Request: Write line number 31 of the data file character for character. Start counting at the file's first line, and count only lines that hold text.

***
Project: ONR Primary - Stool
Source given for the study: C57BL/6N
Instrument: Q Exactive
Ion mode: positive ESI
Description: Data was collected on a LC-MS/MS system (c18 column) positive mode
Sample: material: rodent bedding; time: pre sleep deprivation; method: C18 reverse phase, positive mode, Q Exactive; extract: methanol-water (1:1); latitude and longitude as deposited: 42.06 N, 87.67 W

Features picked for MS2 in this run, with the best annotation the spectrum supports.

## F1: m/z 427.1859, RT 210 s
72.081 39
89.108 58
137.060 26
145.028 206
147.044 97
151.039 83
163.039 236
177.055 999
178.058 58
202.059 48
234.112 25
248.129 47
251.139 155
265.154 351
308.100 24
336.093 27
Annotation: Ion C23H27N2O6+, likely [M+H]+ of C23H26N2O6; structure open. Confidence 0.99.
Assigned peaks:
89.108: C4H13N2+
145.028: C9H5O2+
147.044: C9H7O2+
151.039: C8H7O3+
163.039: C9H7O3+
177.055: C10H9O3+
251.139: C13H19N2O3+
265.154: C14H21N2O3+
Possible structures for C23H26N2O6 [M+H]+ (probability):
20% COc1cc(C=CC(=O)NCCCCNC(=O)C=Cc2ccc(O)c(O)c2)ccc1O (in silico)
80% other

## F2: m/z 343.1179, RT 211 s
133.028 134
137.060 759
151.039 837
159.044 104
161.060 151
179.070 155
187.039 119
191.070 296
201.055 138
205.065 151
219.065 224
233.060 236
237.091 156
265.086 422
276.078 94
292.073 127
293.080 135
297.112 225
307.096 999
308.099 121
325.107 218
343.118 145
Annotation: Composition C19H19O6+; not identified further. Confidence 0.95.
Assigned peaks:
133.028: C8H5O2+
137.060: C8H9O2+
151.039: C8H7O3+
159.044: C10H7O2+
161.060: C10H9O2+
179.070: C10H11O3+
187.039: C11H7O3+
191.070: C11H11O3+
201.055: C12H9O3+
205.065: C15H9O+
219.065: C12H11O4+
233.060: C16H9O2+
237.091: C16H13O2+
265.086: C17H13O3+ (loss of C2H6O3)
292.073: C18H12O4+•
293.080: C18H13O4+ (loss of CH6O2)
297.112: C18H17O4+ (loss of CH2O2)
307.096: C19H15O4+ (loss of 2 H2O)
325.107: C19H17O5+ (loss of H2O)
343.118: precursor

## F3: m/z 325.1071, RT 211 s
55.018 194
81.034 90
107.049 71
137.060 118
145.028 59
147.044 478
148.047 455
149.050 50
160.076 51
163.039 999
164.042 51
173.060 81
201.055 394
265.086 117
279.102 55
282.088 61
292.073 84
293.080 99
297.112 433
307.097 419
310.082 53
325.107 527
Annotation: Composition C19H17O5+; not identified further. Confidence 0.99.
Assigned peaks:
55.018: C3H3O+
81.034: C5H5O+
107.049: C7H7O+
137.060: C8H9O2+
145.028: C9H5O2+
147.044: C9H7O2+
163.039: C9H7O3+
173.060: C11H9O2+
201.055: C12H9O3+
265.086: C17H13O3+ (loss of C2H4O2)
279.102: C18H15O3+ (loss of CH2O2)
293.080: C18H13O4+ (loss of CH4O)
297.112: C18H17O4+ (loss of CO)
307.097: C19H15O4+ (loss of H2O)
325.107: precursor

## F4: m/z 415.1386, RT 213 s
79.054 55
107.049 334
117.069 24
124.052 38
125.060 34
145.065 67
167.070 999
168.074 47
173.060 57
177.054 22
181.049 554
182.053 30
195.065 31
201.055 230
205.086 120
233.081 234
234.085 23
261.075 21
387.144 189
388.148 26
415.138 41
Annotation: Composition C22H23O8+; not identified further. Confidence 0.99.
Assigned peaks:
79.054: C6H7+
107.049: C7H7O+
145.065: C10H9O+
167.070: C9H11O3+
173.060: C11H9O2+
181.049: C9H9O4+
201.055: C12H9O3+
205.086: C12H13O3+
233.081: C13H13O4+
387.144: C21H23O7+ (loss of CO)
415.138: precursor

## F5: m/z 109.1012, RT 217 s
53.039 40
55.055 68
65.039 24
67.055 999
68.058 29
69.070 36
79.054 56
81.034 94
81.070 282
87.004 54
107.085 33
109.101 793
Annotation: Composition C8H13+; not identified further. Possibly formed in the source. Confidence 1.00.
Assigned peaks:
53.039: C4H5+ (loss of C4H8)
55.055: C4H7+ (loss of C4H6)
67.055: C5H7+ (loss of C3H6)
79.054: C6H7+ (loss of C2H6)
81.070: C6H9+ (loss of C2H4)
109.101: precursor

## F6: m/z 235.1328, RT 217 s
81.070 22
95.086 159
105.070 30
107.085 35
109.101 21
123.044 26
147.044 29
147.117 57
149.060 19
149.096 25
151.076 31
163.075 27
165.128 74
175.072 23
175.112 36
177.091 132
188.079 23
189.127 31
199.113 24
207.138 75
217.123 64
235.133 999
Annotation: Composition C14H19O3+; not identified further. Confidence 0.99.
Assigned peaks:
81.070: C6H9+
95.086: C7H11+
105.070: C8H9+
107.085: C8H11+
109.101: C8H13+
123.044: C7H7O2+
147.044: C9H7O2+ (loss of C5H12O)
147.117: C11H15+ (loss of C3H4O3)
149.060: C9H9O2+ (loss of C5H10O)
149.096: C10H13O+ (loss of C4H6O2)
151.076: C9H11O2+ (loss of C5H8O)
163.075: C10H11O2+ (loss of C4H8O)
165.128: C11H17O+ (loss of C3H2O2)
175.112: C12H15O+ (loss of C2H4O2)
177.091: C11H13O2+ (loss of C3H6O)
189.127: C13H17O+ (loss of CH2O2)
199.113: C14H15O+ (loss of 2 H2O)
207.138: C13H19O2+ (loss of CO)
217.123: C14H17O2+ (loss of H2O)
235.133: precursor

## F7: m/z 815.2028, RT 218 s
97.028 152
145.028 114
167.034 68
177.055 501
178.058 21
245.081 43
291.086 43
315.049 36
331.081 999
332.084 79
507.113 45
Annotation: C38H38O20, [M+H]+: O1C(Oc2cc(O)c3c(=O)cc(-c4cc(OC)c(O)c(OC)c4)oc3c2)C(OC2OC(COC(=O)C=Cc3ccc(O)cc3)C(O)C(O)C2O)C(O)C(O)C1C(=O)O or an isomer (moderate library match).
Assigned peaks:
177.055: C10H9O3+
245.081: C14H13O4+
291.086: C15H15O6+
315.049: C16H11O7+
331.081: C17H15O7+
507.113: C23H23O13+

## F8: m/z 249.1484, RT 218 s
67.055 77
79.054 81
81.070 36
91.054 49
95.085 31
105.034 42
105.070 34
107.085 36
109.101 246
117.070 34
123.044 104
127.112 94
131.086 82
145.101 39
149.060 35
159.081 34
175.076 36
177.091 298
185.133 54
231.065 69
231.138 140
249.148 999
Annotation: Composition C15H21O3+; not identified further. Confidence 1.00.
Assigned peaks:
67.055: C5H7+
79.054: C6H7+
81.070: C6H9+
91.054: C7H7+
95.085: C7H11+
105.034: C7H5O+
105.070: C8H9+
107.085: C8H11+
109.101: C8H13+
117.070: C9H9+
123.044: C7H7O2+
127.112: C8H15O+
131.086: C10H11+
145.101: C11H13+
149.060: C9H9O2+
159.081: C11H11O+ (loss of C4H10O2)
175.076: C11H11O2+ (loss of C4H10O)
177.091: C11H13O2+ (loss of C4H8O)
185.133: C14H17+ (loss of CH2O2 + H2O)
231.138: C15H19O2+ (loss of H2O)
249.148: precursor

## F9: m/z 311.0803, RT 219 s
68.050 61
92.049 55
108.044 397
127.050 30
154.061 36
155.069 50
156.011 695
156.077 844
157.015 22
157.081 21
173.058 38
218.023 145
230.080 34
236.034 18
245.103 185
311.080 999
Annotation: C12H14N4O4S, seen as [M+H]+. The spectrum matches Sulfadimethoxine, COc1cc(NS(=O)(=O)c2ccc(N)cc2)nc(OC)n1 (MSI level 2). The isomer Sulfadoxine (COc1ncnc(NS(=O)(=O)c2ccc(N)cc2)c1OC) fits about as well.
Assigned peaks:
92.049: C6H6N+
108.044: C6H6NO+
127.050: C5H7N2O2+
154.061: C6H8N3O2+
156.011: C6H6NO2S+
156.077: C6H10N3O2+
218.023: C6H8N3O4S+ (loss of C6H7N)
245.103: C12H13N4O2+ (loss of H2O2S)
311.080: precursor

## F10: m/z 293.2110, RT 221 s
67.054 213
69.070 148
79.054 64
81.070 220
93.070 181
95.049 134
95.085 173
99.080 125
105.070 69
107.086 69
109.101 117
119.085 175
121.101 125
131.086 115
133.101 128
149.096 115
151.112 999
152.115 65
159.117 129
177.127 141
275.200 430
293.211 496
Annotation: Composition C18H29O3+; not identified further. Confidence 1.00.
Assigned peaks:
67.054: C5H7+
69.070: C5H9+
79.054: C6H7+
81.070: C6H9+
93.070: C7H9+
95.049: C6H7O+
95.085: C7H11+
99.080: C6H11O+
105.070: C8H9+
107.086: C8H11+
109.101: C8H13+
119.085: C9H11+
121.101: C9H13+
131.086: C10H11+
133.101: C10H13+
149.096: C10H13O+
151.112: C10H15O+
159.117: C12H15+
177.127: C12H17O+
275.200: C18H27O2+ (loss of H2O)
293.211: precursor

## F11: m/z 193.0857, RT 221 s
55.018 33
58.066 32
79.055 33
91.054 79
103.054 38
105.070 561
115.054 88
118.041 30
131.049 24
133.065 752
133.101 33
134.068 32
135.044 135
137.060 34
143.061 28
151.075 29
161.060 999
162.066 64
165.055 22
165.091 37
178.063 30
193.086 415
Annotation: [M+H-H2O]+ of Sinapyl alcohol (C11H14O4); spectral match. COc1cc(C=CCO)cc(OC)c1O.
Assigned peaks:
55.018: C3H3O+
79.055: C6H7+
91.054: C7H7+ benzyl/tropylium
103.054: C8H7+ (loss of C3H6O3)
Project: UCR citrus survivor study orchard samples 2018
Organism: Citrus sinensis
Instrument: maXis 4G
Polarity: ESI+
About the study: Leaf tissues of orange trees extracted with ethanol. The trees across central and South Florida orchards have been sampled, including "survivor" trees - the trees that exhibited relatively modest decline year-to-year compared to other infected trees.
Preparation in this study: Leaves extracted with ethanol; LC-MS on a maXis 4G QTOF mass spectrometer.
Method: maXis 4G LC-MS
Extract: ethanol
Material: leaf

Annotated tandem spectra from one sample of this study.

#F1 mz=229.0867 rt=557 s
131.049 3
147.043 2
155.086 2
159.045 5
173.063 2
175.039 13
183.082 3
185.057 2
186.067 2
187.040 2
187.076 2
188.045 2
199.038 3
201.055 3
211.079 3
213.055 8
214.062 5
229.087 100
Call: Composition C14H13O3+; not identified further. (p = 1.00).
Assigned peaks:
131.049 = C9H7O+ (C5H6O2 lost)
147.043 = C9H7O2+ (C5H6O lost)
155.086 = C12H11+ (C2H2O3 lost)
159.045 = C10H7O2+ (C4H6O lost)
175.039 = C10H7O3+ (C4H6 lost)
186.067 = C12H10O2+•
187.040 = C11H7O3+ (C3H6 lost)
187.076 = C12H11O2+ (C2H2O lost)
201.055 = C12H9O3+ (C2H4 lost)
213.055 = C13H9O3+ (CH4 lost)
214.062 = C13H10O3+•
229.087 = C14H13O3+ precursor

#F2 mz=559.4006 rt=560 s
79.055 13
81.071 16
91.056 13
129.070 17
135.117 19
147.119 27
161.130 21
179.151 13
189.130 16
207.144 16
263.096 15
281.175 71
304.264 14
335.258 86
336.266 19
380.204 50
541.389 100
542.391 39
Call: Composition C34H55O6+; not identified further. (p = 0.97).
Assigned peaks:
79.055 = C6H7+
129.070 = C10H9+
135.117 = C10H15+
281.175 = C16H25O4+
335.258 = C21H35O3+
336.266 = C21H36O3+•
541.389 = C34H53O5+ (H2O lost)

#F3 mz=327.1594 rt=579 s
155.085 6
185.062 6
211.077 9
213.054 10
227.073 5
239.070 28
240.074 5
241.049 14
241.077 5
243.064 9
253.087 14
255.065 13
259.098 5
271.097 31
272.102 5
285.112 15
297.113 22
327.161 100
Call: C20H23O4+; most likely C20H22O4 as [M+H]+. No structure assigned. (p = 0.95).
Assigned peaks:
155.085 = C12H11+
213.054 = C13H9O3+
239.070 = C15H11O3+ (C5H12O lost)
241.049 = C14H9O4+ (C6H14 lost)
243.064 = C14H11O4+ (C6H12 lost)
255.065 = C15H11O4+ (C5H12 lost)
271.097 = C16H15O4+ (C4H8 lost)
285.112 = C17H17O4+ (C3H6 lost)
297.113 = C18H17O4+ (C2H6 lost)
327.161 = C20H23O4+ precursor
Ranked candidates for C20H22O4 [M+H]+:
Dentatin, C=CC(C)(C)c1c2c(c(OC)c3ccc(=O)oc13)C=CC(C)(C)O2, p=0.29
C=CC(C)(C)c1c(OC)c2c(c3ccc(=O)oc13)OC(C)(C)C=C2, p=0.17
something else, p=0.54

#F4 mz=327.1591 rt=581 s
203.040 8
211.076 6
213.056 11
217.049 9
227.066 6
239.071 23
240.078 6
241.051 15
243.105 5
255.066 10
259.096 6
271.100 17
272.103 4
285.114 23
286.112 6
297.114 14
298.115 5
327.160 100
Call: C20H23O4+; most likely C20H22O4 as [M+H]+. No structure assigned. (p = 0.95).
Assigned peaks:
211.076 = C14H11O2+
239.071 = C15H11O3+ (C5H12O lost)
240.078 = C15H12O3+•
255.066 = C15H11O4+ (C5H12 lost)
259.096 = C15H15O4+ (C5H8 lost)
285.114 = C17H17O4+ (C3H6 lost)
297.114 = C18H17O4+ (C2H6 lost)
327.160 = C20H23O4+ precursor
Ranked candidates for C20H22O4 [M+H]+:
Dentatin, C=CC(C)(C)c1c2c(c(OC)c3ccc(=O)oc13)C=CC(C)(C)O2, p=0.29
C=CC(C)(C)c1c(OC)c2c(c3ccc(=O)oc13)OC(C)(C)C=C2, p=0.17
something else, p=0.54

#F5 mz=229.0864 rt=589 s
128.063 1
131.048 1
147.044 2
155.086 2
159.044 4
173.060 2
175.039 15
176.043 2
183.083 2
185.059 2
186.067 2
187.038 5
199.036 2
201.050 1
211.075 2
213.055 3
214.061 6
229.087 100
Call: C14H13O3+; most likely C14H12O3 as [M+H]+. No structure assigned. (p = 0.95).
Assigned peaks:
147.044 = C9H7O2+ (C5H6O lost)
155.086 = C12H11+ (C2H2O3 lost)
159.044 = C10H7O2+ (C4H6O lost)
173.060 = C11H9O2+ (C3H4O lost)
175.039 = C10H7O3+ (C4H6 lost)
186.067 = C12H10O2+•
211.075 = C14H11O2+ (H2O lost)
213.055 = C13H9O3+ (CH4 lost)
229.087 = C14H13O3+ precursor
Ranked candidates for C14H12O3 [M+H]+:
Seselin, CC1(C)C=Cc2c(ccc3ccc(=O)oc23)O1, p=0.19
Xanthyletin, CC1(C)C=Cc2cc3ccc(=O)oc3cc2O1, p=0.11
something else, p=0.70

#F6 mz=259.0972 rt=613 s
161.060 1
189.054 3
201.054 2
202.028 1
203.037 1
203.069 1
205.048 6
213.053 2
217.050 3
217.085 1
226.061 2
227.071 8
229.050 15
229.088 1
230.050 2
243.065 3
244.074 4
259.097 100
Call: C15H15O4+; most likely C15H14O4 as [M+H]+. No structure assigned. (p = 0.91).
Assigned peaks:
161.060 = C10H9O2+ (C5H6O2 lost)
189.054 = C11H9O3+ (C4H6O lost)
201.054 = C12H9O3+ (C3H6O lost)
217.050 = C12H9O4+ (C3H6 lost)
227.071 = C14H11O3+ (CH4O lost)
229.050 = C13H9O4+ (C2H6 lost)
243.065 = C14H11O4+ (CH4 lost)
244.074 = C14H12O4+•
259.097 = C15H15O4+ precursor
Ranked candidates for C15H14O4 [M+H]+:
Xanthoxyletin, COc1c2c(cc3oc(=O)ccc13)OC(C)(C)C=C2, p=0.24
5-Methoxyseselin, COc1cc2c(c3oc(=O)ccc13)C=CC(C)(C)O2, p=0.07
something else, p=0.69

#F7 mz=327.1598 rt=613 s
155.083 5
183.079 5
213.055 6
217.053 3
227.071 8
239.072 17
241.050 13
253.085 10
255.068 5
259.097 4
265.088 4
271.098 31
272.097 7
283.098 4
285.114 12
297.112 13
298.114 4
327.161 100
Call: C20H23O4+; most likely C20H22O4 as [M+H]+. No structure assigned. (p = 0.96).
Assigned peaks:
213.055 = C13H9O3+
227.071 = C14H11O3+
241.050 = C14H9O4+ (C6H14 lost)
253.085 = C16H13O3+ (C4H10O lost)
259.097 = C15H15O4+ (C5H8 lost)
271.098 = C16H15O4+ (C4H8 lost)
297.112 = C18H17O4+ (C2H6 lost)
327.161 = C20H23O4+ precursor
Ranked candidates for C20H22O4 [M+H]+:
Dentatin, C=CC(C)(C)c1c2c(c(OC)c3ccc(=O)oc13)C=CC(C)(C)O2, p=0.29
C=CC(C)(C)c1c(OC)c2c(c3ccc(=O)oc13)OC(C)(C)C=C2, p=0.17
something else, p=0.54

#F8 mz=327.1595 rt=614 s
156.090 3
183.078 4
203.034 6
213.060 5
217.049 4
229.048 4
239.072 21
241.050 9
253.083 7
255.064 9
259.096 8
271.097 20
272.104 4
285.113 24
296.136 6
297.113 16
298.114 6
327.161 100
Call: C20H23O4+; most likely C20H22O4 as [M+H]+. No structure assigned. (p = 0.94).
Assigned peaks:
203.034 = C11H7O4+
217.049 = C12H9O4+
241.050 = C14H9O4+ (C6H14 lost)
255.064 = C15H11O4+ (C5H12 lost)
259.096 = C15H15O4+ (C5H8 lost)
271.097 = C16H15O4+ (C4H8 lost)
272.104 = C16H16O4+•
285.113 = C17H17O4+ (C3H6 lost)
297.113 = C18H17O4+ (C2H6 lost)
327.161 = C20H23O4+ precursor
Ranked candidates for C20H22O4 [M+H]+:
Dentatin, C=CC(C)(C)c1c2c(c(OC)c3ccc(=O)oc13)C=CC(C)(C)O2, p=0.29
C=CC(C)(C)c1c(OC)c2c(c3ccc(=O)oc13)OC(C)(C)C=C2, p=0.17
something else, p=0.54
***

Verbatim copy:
163.039: C9H7O3+